Rutledge-German worried that her son's death wouldn't receive the same priority from police as Hadiya's murder because the boy lived in a tough part of town and had a more troubled past.

"I'm still in shock," she said. "I've shed a few tears, but not enough. I just can't accept it."

A resident on the block said dozens of teenagers frequently gather on the street, shooting dice, playing music and horsing around with each other.

Rutledge-German said she knows there are warring gang factions in the neighborhood.

On Tuesday, teenagers trickled in and out of the modest family home. Some wiped away tears as they expressed condolences to the boy's father.

Tywanda Small, 32, a friend and neighbor, described Cornelius as a funny teen who would brighten up a room. But she was outraged that he was dead and police had no one in custody.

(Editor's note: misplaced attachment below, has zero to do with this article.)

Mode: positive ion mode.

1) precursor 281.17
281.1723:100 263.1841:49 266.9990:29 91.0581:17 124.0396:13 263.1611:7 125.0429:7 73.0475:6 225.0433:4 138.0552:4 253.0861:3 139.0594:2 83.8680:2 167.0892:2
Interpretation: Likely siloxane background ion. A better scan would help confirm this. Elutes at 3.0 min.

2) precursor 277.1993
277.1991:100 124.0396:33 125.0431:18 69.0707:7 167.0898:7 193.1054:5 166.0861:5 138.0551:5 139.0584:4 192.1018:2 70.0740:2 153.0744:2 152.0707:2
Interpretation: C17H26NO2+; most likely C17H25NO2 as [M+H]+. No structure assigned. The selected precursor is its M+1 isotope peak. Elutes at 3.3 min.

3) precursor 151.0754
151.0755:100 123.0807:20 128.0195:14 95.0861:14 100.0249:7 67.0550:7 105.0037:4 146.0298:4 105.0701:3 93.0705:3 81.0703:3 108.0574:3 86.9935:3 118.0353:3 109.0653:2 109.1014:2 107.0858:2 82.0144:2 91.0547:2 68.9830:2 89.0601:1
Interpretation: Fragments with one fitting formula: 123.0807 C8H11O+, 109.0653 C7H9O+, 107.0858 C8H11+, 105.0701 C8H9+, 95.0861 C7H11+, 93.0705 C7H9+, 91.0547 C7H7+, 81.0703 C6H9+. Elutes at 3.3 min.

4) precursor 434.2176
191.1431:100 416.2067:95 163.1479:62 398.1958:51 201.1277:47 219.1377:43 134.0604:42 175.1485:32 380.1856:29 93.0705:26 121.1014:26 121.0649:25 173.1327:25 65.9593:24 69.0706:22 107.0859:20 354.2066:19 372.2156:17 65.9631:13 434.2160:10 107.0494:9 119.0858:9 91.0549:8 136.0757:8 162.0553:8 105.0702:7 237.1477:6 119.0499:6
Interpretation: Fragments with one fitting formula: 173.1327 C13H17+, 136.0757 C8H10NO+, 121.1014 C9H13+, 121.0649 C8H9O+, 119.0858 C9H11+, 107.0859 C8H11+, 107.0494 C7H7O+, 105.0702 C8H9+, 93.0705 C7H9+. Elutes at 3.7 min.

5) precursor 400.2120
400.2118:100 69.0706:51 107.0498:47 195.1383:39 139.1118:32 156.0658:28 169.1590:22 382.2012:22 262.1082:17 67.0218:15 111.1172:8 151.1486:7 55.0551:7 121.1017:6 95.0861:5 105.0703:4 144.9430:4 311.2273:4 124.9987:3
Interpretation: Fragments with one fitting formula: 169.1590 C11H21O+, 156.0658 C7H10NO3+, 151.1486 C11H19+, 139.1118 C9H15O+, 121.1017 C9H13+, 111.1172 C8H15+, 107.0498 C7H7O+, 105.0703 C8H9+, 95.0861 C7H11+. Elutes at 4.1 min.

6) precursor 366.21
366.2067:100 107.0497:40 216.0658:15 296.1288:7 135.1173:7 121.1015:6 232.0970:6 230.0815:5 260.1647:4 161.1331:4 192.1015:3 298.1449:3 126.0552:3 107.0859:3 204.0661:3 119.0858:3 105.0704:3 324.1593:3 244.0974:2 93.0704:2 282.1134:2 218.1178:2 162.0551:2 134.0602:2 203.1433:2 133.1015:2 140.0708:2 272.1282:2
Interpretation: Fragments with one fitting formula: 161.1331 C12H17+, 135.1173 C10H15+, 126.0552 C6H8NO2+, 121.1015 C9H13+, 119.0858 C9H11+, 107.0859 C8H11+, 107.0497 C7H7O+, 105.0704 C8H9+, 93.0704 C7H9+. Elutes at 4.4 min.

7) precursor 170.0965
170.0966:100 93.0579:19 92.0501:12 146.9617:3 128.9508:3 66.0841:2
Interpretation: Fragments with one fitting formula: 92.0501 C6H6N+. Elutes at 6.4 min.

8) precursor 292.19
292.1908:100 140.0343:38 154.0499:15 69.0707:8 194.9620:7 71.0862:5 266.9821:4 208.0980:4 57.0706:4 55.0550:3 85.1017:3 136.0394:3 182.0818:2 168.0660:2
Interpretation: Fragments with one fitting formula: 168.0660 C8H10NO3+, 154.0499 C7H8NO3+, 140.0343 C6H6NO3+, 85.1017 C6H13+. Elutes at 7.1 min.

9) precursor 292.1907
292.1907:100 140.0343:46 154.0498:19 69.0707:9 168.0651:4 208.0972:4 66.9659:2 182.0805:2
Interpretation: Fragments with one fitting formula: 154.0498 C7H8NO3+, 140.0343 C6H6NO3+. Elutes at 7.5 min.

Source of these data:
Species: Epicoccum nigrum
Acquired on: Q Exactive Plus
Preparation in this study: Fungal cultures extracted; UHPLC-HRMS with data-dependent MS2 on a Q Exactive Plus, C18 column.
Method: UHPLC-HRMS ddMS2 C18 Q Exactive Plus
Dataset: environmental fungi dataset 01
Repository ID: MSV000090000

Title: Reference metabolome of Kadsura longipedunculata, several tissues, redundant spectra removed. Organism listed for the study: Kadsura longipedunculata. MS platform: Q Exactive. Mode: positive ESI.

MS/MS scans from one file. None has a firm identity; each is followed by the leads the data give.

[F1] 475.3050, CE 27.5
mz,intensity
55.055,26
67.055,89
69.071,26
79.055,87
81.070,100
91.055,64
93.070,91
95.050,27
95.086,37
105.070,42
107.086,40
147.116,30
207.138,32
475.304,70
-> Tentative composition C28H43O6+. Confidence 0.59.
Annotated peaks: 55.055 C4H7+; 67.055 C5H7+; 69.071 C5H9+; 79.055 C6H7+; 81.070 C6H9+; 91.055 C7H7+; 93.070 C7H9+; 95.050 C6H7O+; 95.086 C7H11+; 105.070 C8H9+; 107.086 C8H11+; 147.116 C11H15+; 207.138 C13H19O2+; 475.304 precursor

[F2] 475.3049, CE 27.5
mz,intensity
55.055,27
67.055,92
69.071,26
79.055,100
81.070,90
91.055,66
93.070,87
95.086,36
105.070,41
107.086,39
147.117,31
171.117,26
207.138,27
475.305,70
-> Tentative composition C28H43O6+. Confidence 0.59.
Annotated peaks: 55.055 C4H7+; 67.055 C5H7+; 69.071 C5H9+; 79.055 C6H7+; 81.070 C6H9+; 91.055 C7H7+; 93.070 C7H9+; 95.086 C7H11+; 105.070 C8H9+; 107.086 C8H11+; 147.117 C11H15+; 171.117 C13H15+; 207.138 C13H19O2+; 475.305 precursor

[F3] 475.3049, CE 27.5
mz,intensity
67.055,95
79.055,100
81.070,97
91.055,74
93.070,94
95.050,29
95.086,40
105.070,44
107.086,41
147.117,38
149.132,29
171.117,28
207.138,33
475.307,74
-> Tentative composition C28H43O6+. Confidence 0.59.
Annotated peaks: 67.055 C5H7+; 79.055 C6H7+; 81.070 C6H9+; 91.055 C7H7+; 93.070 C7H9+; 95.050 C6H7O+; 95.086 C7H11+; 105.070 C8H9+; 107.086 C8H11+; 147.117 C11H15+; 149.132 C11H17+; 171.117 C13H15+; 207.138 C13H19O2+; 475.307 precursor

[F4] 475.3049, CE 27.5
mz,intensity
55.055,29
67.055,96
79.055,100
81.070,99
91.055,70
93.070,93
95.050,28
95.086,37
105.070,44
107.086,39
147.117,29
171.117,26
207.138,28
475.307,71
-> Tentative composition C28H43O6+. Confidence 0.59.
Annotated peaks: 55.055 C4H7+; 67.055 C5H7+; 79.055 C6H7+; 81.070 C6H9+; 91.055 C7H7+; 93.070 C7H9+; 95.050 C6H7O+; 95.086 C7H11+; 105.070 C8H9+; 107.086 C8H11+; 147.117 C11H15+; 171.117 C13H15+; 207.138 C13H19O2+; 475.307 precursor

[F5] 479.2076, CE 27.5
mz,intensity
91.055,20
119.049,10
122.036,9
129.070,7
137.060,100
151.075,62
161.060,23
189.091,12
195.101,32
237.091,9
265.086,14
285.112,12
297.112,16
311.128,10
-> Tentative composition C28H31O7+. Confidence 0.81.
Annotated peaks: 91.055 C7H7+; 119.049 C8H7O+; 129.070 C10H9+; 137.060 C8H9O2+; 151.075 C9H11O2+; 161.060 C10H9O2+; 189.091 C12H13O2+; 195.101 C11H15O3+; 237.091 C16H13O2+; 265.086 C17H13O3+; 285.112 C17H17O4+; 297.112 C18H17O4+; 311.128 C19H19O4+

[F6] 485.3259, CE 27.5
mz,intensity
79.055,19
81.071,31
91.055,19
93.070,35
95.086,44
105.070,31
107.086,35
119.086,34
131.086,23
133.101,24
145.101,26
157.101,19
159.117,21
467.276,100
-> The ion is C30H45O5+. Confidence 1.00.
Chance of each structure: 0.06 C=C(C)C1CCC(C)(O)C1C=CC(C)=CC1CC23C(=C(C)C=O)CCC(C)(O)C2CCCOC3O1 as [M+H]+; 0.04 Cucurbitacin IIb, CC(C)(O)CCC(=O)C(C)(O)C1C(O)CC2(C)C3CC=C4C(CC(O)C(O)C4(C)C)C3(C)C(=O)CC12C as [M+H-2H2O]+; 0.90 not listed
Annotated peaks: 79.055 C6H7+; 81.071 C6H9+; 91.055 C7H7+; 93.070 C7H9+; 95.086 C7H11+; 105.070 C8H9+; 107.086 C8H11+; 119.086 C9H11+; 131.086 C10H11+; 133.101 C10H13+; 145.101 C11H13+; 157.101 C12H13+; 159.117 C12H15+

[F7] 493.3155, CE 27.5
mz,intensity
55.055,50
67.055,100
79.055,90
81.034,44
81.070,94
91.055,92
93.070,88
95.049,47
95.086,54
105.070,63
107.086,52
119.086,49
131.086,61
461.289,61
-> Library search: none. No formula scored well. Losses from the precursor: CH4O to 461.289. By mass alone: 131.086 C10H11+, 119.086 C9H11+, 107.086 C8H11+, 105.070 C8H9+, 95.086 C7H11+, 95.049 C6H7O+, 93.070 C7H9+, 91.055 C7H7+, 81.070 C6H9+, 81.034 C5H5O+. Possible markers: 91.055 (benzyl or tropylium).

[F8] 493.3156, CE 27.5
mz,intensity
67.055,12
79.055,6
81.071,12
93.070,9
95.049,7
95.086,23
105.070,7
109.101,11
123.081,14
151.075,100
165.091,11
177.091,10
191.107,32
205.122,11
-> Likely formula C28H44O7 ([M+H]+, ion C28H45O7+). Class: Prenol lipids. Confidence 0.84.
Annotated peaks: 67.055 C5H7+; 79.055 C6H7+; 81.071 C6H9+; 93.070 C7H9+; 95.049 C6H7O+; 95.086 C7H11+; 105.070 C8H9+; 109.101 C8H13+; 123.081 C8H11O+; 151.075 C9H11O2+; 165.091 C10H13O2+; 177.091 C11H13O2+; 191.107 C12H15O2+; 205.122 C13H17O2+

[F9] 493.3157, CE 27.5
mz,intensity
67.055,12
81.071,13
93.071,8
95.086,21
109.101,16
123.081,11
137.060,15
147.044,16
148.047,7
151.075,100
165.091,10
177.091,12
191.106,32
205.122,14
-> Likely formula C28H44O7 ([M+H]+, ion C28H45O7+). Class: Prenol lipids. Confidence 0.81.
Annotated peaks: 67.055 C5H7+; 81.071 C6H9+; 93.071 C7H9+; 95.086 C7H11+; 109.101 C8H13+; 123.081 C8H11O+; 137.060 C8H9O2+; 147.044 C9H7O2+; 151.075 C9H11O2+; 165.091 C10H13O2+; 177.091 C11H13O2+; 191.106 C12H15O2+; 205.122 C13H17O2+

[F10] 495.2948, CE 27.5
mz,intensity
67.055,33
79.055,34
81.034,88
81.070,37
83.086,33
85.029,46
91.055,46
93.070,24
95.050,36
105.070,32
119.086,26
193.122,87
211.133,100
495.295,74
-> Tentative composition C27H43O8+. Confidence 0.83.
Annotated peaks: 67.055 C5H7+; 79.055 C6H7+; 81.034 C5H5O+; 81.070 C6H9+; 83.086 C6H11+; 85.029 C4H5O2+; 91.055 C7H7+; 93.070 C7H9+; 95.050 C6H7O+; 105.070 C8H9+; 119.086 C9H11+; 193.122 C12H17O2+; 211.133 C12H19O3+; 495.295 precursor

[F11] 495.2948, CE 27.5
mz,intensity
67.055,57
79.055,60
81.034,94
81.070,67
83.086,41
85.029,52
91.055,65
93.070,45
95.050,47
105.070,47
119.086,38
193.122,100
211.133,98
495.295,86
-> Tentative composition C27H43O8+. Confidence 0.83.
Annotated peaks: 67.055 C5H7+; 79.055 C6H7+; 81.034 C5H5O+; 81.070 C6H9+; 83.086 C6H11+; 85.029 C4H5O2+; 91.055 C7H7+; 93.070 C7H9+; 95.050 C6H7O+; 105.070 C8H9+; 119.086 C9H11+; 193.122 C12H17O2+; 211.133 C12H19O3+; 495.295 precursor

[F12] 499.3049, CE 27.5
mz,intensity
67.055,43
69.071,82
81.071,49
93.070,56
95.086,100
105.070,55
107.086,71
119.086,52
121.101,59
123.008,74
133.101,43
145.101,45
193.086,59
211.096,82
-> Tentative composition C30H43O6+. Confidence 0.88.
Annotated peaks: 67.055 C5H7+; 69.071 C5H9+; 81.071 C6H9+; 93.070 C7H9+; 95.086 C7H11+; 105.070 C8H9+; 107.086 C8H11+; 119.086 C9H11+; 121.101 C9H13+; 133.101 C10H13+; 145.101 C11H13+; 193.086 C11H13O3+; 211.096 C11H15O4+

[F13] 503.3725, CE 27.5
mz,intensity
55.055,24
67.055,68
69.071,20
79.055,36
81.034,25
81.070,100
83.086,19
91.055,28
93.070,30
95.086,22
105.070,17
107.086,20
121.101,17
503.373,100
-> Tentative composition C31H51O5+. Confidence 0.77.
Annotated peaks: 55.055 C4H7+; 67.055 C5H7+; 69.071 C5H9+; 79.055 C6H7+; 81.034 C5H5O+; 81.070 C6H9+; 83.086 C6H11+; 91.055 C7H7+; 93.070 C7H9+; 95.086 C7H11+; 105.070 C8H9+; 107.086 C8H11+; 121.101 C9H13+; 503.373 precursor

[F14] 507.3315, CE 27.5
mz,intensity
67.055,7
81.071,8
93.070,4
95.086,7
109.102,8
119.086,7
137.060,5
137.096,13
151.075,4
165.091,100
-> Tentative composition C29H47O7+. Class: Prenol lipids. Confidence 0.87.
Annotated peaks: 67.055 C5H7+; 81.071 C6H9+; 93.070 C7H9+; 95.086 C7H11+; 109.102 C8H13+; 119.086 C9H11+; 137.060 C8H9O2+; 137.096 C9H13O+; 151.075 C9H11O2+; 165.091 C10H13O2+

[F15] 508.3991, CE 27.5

"We can't keep these kids locked down in the house. They have to go out and live," she said, her voice rising with emotion. "It's been too many deaths this year and not that many arrests. It's not right."

Rutledge-German acknowledged that her son was supposed to be performing community service Monday night in the Back of the Yards neighborhood but decided to skip it.

His mother said she had recently said a prayer for her boy, the youngest of four children.

"I had said, 'Cornbread is stressing me out. I'm (going) to 'Let go and let God,'" Rutledge-German said. "God said, 'OK, I got you.'"

"Do you know how I feel? I'm questioning my faith."

Tribune reporters Rosemary Regina Sobol and Adam Sege contributed.

lbowean@tribune.com

asweeney@tribune.com